Subject(s)
COVID-19 , Cardiovascular Diseases , Adult , Aged , Aged, 80 and over , Cardiovascular Diseases/epidemiology , Cardiovascular Diseases/etiology , Hospital Mortality , Humans , L-Lactate Dehydrogenase , Male , Middle Aged , Prognosis , Retrospective Studies , SARS-CoV-2
7.
J Cardiol ; 79(4): 476-481, 2022 04.
Article in English | MEDLINE | ID: covidwho-1440202

ABSTRACT

BACKGROUND: Obesity is reported to be a predictor of adverse clinical events in coronavirus disease 2019 (COVID-19) in Western countries. However, there are limited data reported regarding the prognostic impact of obesity in Asian patients. We investigated the relationship between body mass index (BMI) and in-hospital outcomes in 580 Japanese patients with cardiovascular disease and/or risk factors and who were admitted for COVID-19 infection using data from 49 hospitals in Japan. METHODS: We analyzed data from the Clinical Outcomes of COVID-19 Infection in Hospitalized Patients with Cardiovascular Disease and/or Risk Factors (CLAVIS-COVID) registry. BMI was classified into four groups accordance with the definition of the Japan Society for the Study of Obesity, as follows: underweight, <18.5 kg/m2; normal range, 18.5 to <25 kg/m2; pre-obese, 25 to 30 kg/m2; and obese, ≥30 kg/m2. RESULTS: In-hospital death occurred in 15.0% (n=87) of the patients and intubation was performed for 139 (24.0%) patients. In a multivariate analysis, we found a significant association between higher BMI and in-hospital mortality [underweight: hazard ratio (HR) 0.47, 95% confidence interval (CI) 0.23-0.97; p=0.041; pre-obese: HR 1.46, 95%CI 0.84-2.55; p=0.18; and obese: HR 3.28, 95%CI 1.34-8.02; p=0.009 vs. normal range]. In contrast, the association between BMI and the intubation rate was not statistically significant. CONCLUSIONS: Obesity was associated with a stepwise increase in the risk of in-hospital mortality in Japanese patients with COVID-19 infection. The threshold BMI for the increased risk of a worse outcome was 30, which was much lower in comparison to Western countries.


Subject(s)
COVID-19 , Cardiovascular Diseases , Body Mass Index , Cardiovascular Diseases/epidemiology , Cardiovascular Diseases/etiology , Hospital Mortality , Humans , Japan/epidemiology , Risk Factors , SARS-CoV-2
8.
Circ J ; 85(11): 2111-2115, 2021 10 25.
Article in English | MEDLINE | ID: covidwho-1435579

ABSTRACT

BACKGROUND: This study aimed to determine whether disease severity varied according to whether coronavirus disease 2019 (COVID-19) patients had multiple or single cardiovascular diseases and risk factors (CVDRFs).Methods and Results:COVID-19 patients with single (n=281) or multiple (n=412) CVDRFs were included retrospectively. Multivariable logistic regression showed no significant difference in the risk of in-hospital death between groups, but patients with multiple CVDRFs had a significantly higher risk of acute respiratory distress syndrome (odds ratio: 1.75, 95% confidence interval: 1.09-2.81). CONCLUSIONS: COVID-19 patients with multiple CVDRFs have a higher risk of complications than those with a single CDVRF.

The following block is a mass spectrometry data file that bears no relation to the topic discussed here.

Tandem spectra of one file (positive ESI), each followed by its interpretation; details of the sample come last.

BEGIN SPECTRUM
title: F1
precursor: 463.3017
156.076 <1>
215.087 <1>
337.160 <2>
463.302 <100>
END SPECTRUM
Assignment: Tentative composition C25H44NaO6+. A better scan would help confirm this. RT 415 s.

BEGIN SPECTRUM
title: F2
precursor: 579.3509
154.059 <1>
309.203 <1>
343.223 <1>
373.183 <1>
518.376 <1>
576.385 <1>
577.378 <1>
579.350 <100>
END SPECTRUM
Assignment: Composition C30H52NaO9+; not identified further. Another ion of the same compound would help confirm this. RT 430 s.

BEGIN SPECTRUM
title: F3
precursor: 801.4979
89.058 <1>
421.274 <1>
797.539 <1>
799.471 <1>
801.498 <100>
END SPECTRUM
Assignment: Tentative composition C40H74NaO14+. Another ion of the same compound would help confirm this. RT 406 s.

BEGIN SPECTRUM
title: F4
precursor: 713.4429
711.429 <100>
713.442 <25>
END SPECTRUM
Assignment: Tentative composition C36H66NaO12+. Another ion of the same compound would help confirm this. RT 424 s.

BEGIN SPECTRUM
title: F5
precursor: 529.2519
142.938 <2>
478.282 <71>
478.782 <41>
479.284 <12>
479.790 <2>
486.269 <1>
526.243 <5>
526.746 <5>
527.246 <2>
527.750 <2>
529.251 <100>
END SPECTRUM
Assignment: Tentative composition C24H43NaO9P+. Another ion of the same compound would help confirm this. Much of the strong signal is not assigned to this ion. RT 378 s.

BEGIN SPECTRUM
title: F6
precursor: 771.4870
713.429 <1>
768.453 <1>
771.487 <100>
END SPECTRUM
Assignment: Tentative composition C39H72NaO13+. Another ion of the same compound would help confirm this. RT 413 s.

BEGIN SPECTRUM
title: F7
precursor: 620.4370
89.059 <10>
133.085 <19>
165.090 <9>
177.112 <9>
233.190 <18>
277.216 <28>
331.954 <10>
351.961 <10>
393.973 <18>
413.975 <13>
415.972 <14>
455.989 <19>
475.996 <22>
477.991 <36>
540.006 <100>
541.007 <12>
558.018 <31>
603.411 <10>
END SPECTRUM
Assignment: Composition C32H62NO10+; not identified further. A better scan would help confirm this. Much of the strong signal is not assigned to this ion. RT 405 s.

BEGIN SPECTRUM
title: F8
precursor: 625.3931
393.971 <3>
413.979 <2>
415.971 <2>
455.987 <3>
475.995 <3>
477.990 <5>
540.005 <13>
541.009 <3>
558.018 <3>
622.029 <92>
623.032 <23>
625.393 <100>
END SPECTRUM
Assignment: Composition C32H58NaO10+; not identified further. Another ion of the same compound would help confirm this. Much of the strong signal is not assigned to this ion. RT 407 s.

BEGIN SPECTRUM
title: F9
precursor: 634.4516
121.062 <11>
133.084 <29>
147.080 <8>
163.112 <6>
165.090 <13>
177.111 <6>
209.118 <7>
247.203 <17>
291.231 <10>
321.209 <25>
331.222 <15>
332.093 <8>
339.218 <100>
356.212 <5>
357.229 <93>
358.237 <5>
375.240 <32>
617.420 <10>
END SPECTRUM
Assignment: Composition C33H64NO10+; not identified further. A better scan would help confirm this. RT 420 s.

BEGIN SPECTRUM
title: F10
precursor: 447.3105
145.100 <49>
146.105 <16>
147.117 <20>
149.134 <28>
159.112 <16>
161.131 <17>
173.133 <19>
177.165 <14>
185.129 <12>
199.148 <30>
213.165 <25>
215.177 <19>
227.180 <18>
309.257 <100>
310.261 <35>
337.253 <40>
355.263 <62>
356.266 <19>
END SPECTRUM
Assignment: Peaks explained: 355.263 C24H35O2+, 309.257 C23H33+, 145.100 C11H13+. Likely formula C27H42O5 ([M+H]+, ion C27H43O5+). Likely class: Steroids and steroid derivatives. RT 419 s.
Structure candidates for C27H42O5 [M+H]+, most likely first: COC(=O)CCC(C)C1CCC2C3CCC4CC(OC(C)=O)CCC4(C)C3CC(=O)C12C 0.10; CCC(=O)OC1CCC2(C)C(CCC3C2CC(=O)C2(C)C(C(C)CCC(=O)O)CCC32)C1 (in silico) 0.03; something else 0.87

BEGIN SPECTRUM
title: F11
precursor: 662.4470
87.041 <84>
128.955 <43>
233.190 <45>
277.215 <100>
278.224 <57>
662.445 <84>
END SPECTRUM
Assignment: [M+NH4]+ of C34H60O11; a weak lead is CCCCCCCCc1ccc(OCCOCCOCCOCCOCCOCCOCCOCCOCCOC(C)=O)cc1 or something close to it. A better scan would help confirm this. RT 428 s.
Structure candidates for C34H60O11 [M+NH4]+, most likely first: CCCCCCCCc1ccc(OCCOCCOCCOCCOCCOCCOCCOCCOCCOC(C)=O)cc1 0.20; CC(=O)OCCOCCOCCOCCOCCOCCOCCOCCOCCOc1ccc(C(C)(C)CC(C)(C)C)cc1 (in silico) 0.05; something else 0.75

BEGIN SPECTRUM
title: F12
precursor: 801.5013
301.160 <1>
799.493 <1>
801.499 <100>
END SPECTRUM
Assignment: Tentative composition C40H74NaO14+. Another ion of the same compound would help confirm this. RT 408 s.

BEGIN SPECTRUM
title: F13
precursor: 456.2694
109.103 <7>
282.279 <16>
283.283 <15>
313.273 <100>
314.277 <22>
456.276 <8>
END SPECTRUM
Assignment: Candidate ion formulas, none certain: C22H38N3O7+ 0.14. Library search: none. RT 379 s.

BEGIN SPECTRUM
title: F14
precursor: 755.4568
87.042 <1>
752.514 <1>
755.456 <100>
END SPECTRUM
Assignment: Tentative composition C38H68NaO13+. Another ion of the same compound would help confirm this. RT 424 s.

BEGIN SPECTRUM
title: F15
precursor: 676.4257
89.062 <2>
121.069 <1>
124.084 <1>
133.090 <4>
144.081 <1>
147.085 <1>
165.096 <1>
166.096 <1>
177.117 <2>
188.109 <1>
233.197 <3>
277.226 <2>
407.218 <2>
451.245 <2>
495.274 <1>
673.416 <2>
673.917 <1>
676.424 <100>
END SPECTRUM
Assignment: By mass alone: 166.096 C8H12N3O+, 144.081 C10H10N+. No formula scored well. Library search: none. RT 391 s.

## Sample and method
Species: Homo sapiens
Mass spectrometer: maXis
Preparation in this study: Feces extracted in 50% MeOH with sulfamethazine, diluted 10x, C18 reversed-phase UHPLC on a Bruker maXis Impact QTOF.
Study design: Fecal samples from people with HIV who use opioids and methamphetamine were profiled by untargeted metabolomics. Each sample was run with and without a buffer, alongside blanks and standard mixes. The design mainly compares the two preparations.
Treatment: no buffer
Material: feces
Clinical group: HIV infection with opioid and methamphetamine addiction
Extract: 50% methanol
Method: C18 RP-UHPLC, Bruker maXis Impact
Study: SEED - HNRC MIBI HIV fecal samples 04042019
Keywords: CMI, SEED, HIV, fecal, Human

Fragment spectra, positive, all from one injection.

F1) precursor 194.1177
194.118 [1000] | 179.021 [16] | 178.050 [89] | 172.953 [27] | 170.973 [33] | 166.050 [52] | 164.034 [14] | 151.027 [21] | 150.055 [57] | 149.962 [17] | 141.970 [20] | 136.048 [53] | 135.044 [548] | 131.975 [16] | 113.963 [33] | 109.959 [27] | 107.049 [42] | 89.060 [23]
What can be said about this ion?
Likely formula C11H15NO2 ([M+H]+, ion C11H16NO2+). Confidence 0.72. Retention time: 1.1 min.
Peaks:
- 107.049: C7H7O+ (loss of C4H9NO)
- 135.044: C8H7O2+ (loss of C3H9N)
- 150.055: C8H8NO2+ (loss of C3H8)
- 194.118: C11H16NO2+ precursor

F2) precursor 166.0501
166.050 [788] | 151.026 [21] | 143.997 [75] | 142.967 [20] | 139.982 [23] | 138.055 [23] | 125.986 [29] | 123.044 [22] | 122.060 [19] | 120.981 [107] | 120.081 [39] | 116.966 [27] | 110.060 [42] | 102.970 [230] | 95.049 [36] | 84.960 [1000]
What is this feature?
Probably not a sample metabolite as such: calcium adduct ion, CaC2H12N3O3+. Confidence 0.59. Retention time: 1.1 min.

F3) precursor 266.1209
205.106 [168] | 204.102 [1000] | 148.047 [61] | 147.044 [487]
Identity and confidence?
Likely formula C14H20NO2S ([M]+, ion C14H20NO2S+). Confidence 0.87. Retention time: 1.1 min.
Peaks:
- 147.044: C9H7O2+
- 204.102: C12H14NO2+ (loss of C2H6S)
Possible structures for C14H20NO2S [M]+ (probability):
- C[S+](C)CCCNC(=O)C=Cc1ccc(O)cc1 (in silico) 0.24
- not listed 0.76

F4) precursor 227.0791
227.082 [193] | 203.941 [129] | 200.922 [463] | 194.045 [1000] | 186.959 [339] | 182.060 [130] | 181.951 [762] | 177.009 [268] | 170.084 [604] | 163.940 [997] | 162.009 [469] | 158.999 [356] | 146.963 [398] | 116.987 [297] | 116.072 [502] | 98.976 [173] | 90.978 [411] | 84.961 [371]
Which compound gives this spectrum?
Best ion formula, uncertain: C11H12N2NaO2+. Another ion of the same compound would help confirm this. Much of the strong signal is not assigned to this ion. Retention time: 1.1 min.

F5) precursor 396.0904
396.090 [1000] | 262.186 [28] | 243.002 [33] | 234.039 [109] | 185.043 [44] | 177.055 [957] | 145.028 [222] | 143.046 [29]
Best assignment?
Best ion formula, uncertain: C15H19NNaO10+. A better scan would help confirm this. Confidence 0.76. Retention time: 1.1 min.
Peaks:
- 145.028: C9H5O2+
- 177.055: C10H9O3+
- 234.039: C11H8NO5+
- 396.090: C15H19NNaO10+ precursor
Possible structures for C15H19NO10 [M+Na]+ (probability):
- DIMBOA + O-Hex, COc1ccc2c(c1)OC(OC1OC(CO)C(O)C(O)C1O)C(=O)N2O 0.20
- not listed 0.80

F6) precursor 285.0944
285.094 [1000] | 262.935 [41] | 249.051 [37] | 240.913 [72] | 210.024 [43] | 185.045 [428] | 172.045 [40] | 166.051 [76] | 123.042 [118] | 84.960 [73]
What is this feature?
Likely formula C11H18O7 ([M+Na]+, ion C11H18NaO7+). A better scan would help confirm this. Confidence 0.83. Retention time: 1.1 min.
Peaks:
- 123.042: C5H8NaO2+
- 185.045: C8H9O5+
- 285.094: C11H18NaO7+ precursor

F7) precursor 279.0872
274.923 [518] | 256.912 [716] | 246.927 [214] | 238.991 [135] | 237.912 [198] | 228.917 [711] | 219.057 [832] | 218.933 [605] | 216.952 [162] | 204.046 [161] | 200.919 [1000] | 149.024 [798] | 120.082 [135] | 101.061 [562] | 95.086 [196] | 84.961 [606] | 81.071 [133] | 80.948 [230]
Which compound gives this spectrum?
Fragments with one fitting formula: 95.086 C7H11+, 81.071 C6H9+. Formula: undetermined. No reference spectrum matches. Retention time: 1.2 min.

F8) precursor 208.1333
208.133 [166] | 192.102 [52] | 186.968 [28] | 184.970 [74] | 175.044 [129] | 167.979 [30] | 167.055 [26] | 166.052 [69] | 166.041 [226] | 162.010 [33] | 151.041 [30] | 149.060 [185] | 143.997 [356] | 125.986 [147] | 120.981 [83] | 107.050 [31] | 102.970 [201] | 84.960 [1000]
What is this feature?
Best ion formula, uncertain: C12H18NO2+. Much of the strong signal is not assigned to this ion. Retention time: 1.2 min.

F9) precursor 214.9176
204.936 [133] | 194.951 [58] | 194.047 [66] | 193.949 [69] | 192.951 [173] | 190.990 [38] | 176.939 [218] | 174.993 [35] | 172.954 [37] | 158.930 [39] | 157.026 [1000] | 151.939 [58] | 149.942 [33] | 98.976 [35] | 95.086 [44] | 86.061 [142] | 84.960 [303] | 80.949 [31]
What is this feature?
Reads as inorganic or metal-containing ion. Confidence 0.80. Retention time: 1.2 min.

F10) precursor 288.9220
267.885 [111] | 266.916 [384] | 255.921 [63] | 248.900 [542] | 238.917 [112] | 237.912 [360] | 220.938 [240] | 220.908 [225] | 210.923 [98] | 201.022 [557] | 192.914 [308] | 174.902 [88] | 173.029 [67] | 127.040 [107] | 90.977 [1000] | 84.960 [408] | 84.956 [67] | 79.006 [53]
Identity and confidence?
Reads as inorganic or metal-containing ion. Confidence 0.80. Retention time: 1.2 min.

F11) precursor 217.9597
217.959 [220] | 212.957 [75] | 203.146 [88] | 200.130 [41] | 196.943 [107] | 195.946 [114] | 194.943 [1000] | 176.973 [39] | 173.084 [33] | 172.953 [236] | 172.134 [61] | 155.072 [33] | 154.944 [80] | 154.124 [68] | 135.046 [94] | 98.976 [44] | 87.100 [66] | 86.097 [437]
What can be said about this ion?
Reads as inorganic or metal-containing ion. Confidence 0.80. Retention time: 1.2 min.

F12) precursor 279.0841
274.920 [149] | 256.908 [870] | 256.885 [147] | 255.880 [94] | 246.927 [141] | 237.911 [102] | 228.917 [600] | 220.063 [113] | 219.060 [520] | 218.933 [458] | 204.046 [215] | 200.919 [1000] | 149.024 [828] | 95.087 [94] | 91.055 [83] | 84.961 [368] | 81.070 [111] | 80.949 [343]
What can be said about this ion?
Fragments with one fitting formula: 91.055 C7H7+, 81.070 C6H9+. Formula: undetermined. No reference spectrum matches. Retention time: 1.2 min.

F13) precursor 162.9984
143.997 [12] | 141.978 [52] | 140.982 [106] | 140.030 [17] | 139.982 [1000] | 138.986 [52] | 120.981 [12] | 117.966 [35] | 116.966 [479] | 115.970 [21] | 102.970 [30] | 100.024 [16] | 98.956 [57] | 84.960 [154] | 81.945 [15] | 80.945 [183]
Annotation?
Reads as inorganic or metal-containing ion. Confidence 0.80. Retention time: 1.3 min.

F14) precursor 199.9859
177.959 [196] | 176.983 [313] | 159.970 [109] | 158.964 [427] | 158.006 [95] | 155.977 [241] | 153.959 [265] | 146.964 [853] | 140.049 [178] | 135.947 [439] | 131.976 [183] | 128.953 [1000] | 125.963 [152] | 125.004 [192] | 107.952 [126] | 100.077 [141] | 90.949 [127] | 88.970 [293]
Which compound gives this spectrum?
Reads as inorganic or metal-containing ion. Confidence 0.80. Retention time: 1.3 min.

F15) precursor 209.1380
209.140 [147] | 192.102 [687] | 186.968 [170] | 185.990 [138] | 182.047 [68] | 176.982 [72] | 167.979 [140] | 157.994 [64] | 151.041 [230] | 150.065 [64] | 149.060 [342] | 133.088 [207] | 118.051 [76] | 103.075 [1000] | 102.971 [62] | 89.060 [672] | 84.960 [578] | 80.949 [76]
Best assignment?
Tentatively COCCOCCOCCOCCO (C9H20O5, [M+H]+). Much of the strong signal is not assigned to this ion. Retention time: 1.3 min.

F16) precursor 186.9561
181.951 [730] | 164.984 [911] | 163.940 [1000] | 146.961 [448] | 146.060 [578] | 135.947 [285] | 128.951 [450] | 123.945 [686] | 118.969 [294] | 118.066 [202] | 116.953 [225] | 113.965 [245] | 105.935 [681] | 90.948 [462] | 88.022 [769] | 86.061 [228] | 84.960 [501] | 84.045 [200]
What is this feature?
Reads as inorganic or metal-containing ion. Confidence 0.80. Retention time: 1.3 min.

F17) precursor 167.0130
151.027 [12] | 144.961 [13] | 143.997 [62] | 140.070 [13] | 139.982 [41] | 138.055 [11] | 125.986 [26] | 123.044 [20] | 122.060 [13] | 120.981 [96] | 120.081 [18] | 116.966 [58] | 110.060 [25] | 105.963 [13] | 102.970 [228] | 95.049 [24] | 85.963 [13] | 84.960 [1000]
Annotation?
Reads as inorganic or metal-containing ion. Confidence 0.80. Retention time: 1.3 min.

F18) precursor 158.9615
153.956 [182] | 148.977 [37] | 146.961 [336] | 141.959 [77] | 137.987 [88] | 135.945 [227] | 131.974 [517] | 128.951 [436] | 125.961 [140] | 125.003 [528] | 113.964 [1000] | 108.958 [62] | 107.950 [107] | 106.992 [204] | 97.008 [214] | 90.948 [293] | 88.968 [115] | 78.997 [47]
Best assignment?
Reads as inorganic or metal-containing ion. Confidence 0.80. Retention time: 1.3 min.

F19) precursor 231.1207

Subject(s)
COVID-19/epidemiology , Cardiovascular Diseases/epidemiology , Aged , Aged, 80 and over , COVID-19/diagnosis , COVID-19/mortality , COVID-19/therapy , Cardiovascular Diseases/diagnosis , Cardiovascular Diseases/mortality , Cardiovascular Diseases/therapy , Female , Health Status , Heart Disease Risk Factors , Hospital Mortality , Humans , Japan/epidemiology , Male , Middle Aged , Prognosis , Retrospective Studies , Risk Assessment , Severity of Illness Index
9.
BMJ Open ; 11(9): e052708, 2021 09 08.
Article in English | MEDLINE | ID: covidwho-1412866

ABSTRACT

OBJECTIVES: Predictive algorithms to inform risk management decisions are needed for patients with COVID-19, although the traditional risk scores have not been adequately assessed in Asian patients. We aimed to evaluate the performance of a COVID-19-specific prediction model, the 4C (Coronavirus Clinical Characterisation Consortium) Mortality Score, along with other conventional critical care risk models in Japanese nationwide registry data. DESIGN: Retrospective cohort study. SETTING AND PARTICIPANTS: Hospitalised patients with COVID-19 and cardiovascular disease or coronary risk factors from January to May 2020 in 49 hospitals in Japan. MAIN OUTCOME MEASURES: Two different types of outcomes, in-hospital mortality and a composite outcome, defined as the need for invasive mechanical ventilation and mortality. RESULTS: The risk scores for 693 patients were tested by predicting in-hospital mortality for all patients and composite endpoint among those not intubated at baseline (n=659). The number of events was 108 (15.6%) for mortality and 178 (27.0%) for composite endpoints. After missing values were multiply imputed, the performance of the 4C Mortality Score was assessed and compared with three prediction models that have shown good discriminatory ability (RISE UP score, A-DROP score and the Rapid Emergency Medicine Score (REMS)). The area under the receiver operating characteristic curve (AUC) for the 4C Mortality Score was 0.84 (95% CI 0.80 to 0.88) for in-hospital mortality and 0.78 (95% CI 0.74 to 0.81) for the composite endpoint. It showed greater discriminatory ability compared with other scores, except for the RISE UP score, for predicting in-hospital mortality (AUC: 0.82, 95% CI 0.78 to 0.86). Similarly, the 4C Mortality Score showed a positive net reclassification improvement index over the A-DROP and REMS for mortality and over all three scores for the composite endpoint. The 4C Mortality Score model showed good calibration, regardless of outcome. CONCLUSIONS: The 4C Mortality Score performed well in an independent external COVID-19 cohort and may enable appropriate disposition of patients and allocation of medical resources.Trial registration number UMIN000040598.